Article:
Don’t Trust Power When It’s Trying to Frighten You

Conor Friedersdorf rants against implications by Dianne Feinstein and Mike Rogers that the United States is less safe from terrorism than it was two years ago. His punchline:

The national-security establishment has really figured out how to sustain itself: If the risk of terrorism decreases, it proves that they ought to be given more power to continue their demonstrably successful policies; and if the risk of terrorism increases, it proves that they need more power to fight terrorists who are more dangerous than ever. Whatever happens, whats needed is to give the the people in charge more leeway and resources to do what they’re already doing.

Down at the level of the infantry battalion, the same logic dominated during my Iraq deployments. If IED attacks were down, we had the enemy on the ropes. If IED attacks were up, the enemy was getting desperate. Always was there cause for self-satisfaction.

Of course what Conor’s warning about isn’t self-satisfaction; it’s power-seeking. Power largely derives from physical force. For this reason, we must default to skepticism when evaluating the threat assessments made by those who seek power (e.g., the chairs of the congressional intelligence committees). In any given case, their assertions may be correct. However, their incentive structure makes it impossible for us to determine this from their words alone.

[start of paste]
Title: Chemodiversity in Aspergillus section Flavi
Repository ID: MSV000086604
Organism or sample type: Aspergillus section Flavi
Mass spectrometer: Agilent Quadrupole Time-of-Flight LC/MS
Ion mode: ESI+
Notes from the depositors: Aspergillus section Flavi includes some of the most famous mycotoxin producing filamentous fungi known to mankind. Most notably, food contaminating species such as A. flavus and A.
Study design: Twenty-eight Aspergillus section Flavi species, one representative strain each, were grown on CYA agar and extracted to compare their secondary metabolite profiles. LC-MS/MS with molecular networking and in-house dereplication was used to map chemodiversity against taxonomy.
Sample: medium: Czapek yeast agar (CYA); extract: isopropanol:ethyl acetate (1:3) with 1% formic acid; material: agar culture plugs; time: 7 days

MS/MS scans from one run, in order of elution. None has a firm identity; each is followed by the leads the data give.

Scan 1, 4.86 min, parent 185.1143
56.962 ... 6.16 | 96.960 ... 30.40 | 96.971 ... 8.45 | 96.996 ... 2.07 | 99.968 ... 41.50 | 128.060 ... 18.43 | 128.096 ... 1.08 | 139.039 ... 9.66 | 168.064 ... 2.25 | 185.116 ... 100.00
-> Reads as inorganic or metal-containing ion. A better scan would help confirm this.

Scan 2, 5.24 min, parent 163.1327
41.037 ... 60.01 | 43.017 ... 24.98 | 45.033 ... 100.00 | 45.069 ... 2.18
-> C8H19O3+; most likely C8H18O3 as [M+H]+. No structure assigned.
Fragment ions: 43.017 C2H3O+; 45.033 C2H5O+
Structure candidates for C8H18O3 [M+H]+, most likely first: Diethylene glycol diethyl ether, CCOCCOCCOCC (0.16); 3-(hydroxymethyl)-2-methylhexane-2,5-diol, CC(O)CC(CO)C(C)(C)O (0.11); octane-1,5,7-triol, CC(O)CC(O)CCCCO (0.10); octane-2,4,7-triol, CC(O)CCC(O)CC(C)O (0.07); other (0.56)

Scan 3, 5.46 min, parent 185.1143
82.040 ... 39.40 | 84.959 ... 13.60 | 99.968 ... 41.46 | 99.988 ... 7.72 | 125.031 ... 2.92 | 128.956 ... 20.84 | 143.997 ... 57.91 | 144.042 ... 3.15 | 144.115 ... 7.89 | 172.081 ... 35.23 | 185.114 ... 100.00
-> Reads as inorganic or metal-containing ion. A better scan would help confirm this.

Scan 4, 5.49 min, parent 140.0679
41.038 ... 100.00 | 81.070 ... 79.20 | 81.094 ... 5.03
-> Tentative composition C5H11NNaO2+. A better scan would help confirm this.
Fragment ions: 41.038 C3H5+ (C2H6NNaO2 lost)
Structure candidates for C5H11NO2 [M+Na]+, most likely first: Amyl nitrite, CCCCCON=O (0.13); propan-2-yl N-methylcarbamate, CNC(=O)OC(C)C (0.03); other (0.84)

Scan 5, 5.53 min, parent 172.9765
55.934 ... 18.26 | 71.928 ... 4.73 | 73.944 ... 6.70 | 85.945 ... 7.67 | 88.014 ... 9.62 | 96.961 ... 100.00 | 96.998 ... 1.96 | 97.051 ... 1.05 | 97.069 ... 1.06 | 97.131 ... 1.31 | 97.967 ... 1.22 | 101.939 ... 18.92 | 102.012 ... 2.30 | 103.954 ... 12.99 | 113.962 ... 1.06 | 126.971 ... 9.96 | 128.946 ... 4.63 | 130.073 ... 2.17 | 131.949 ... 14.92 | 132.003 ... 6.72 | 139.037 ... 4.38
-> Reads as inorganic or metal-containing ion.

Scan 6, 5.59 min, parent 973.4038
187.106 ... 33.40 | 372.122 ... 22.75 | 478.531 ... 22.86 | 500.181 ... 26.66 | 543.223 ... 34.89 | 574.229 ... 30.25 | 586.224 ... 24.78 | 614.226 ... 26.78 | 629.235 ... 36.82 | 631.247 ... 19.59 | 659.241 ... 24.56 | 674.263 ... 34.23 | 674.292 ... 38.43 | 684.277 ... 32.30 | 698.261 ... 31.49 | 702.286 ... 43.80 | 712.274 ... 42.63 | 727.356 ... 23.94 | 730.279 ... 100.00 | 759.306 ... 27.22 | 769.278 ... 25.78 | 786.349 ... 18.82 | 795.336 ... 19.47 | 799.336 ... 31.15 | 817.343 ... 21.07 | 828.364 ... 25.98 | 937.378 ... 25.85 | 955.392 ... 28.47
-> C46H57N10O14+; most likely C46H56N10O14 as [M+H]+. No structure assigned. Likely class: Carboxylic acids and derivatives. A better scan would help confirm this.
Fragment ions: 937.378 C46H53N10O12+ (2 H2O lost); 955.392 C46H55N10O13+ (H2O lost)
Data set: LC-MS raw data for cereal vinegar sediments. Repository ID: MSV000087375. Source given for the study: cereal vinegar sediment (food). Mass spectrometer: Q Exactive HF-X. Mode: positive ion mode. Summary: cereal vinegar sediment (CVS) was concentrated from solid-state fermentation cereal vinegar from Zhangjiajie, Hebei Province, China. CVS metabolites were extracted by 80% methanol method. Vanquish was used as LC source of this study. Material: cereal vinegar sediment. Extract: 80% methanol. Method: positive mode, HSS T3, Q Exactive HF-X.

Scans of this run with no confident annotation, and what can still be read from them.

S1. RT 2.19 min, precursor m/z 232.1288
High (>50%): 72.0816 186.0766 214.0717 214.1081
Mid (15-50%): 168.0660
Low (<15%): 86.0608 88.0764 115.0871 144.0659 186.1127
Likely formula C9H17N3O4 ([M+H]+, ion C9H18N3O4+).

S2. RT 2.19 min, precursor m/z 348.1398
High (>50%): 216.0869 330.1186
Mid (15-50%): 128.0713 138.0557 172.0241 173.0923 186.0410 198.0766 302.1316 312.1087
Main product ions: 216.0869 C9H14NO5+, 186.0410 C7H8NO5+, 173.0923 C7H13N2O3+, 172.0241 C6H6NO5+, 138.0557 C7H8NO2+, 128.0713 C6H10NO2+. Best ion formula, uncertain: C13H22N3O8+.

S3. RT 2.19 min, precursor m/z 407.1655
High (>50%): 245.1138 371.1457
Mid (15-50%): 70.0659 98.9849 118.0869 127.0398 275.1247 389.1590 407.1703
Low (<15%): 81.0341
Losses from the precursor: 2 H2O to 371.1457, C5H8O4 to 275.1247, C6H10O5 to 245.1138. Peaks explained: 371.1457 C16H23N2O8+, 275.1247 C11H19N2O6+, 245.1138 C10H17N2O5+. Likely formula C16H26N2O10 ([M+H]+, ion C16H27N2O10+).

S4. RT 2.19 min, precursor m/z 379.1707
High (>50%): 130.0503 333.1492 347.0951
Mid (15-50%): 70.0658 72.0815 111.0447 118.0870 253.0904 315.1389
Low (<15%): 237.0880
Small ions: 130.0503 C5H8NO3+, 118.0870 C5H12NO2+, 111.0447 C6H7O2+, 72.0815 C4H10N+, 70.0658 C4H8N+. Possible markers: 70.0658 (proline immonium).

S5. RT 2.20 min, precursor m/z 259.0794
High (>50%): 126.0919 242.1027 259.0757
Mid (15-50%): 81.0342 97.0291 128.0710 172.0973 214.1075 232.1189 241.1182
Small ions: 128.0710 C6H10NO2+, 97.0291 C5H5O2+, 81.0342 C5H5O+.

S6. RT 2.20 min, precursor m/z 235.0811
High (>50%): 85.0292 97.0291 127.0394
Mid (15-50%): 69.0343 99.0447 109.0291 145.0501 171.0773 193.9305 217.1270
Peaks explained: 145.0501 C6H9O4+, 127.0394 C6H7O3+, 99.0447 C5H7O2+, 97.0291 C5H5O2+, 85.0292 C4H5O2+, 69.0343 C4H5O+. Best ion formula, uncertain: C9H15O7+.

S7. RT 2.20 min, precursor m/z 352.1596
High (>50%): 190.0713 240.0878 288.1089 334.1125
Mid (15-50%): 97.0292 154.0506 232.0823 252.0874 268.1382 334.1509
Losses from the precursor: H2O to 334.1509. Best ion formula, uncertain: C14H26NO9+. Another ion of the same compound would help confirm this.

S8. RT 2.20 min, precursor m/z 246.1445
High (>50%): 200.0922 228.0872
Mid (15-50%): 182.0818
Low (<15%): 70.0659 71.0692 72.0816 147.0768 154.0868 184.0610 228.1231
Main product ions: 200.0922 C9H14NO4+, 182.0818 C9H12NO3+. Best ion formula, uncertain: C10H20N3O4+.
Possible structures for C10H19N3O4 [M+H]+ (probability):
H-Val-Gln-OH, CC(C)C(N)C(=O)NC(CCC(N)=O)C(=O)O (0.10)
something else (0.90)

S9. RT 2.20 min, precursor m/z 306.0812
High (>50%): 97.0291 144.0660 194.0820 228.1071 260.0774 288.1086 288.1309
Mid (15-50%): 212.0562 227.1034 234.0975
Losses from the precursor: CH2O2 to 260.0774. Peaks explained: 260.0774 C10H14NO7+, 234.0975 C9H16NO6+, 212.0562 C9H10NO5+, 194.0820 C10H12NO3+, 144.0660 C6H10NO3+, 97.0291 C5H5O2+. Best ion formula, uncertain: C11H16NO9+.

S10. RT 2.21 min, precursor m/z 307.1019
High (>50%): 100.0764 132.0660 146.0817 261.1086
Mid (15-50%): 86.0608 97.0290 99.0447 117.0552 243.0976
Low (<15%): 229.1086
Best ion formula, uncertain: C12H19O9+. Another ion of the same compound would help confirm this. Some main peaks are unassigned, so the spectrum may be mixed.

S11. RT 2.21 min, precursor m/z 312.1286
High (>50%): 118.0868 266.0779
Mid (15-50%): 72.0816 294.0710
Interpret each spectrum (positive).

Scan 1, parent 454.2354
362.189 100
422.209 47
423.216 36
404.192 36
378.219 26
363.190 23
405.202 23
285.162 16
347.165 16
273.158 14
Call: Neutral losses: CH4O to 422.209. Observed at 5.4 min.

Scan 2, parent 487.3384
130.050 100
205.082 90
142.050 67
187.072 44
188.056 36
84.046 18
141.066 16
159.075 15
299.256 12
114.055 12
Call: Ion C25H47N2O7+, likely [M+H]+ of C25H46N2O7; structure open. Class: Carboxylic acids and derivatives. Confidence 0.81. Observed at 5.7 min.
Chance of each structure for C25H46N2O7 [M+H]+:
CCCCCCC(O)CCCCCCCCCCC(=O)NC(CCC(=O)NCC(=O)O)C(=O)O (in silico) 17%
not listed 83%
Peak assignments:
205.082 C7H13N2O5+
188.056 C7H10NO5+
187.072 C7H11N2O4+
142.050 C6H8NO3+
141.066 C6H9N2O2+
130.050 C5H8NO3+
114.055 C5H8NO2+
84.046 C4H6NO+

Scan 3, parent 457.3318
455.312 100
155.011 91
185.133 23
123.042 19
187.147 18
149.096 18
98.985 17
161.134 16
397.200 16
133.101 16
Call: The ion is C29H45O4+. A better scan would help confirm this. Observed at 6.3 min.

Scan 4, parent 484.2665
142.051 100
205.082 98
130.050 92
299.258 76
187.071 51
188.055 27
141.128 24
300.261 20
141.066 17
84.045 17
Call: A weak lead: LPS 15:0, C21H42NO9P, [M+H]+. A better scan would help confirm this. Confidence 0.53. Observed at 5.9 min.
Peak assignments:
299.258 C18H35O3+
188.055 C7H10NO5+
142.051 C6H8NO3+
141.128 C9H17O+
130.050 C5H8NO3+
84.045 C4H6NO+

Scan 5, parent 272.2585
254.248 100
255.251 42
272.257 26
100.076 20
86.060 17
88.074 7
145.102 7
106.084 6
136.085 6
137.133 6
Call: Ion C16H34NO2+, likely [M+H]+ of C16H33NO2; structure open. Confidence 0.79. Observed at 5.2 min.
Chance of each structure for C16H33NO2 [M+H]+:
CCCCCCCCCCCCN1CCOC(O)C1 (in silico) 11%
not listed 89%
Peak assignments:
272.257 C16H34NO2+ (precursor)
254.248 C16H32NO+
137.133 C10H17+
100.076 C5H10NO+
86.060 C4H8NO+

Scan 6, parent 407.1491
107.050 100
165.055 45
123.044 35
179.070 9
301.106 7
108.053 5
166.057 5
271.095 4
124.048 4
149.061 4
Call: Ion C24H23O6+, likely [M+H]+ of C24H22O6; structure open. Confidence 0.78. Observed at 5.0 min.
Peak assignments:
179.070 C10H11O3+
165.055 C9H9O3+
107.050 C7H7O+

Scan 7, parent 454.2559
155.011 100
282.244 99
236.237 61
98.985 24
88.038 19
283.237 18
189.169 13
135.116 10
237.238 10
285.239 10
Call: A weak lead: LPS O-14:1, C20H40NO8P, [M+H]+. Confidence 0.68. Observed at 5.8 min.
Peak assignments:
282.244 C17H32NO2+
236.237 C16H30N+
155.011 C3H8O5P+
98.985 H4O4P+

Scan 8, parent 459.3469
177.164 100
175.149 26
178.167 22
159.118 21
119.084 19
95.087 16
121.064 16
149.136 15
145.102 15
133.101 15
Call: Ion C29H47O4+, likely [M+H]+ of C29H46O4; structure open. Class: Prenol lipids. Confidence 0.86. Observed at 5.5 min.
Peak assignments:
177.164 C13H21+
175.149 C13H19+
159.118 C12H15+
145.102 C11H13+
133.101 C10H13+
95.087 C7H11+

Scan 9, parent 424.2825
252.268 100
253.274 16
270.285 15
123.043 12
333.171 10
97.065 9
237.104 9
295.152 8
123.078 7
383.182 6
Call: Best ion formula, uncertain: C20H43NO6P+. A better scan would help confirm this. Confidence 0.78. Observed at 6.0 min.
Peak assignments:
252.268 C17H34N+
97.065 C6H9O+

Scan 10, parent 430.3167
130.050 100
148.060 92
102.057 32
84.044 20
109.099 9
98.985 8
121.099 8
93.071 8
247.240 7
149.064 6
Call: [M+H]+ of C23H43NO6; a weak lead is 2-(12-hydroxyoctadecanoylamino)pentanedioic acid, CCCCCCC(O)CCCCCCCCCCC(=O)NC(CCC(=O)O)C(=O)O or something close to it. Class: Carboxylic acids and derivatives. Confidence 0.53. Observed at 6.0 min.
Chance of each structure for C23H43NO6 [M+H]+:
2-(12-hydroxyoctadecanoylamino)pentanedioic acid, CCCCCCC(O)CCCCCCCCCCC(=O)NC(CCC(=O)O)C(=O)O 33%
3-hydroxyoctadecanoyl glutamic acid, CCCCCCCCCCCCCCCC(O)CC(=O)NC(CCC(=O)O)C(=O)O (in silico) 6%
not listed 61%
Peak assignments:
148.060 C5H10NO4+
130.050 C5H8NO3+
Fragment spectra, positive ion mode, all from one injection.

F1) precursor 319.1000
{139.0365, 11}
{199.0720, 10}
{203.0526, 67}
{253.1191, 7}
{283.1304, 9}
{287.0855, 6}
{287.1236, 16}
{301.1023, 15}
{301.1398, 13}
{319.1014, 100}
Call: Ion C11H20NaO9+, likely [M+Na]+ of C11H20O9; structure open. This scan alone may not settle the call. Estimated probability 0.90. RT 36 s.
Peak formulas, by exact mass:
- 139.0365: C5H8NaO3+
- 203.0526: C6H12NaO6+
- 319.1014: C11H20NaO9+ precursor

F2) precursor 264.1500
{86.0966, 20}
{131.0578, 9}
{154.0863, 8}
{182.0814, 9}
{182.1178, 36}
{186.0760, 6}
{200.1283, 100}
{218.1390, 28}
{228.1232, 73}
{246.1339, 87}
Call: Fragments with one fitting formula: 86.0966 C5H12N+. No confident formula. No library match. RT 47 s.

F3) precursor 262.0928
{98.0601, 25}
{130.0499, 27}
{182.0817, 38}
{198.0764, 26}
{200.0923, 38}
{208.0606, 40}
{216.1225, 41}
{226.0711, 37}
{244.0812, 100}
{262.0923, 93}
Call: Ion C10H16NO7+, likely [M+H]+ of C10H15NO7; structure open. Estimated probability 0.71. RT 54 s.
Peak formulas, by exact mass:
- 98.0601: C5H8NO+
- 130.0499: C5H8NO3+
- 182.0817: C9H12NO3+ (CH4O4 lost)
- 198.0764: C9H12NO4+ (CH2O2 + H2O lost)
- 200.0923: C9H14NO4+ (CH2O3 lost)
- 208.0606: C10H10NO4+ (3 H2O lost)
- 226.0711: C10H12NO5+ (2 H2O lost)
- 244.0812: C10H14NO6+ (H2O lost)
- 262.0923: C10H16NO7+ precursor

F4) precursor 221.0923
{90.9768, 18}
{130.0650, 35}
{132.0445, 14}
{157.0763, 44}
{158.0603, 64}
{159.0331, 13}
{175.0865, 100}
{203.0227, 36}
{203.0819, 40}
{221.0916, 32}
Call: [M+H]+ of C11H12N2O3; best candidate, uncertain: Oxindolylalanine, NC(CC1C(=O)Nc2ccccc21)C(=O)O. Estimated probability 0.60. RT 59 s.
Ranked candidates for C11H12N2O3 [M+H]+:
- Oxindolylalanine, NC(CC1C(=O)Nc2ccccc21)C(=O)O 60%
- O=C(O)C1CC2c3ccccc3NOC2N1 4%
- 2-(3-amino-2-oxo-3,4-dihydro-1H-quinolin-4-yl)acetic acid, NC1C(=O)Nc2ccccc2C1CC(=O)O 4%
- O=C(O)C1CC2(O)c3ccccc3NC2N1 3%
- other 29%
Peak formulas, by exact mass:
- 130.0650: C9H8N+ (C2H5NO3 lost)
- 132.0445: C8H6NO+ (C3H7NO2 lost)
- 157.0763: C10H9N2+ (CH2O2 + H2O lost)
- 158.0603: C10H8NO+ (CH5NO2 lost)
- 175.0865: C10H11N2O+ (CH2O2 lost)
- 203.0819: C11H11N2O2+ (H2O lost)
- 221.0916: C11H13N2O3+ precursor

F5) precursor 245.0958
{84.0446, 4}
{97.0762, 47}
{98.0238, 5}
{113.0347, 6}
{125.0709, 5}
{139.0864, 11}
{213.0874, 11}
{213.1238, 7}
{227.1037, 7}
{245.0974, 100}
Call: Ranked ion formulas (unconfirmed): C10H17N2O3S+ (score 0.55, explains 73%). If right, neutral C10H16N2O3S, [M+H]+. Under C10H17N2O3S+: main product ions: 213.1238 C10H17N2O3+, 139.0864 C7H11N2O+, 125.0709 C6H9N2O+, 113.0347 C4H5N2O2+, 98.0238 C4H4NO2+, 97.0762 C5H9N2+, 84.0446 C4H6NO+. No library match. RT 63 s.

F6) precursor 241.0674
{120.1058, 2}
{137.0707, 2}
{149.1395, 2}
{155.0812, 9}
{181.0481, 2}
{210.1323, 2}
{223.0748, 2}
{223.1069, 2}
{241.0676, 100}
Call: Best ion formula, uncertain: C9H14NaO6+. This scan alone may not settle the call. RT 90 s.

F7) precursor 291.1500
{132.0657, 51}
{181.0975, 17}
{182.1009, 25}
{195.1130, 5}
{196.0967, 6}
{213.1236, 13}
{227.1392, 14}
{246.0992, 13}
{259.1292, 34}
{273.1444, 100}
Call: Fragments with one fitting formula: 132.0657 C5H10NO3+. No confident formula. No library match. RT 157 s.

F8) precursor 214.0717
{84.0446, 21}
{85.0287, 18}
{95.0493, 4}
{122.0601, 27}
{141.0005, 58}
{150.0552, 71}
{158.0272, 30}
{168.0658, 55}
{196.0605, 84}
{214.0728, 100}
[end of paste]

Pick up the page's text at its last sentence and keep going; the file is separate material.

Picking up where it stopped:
In this case, I think Feinstein and Rogers’ claims are obviously fallacious. “Terror is up worldwide” says nothing about the security of us in the United States, and it may even be an indication that “terror” has moved onto more permissive pastures. “They’ve now switched to this notion that smaller events are OK” says nothing about the frequency or likelihood or cumulative effect of those hypothetical smaller events, and it may even be an indication that terrorists have resigned themselves to a less permissive environment.

In my experience, those who claim to represent national security interests are often enormously motivated by validation of their importance and their exclusive ability to provide security. I think their body language and choice of rhetoric often speaks volumes in this regard. But such intrinsic motivation is rarely demonstrable beyond the level of intuition. What’s demonstrable is that those who seek power have the extrinsic incentive to inflate national security threats. We should set their burden of proof accordingly.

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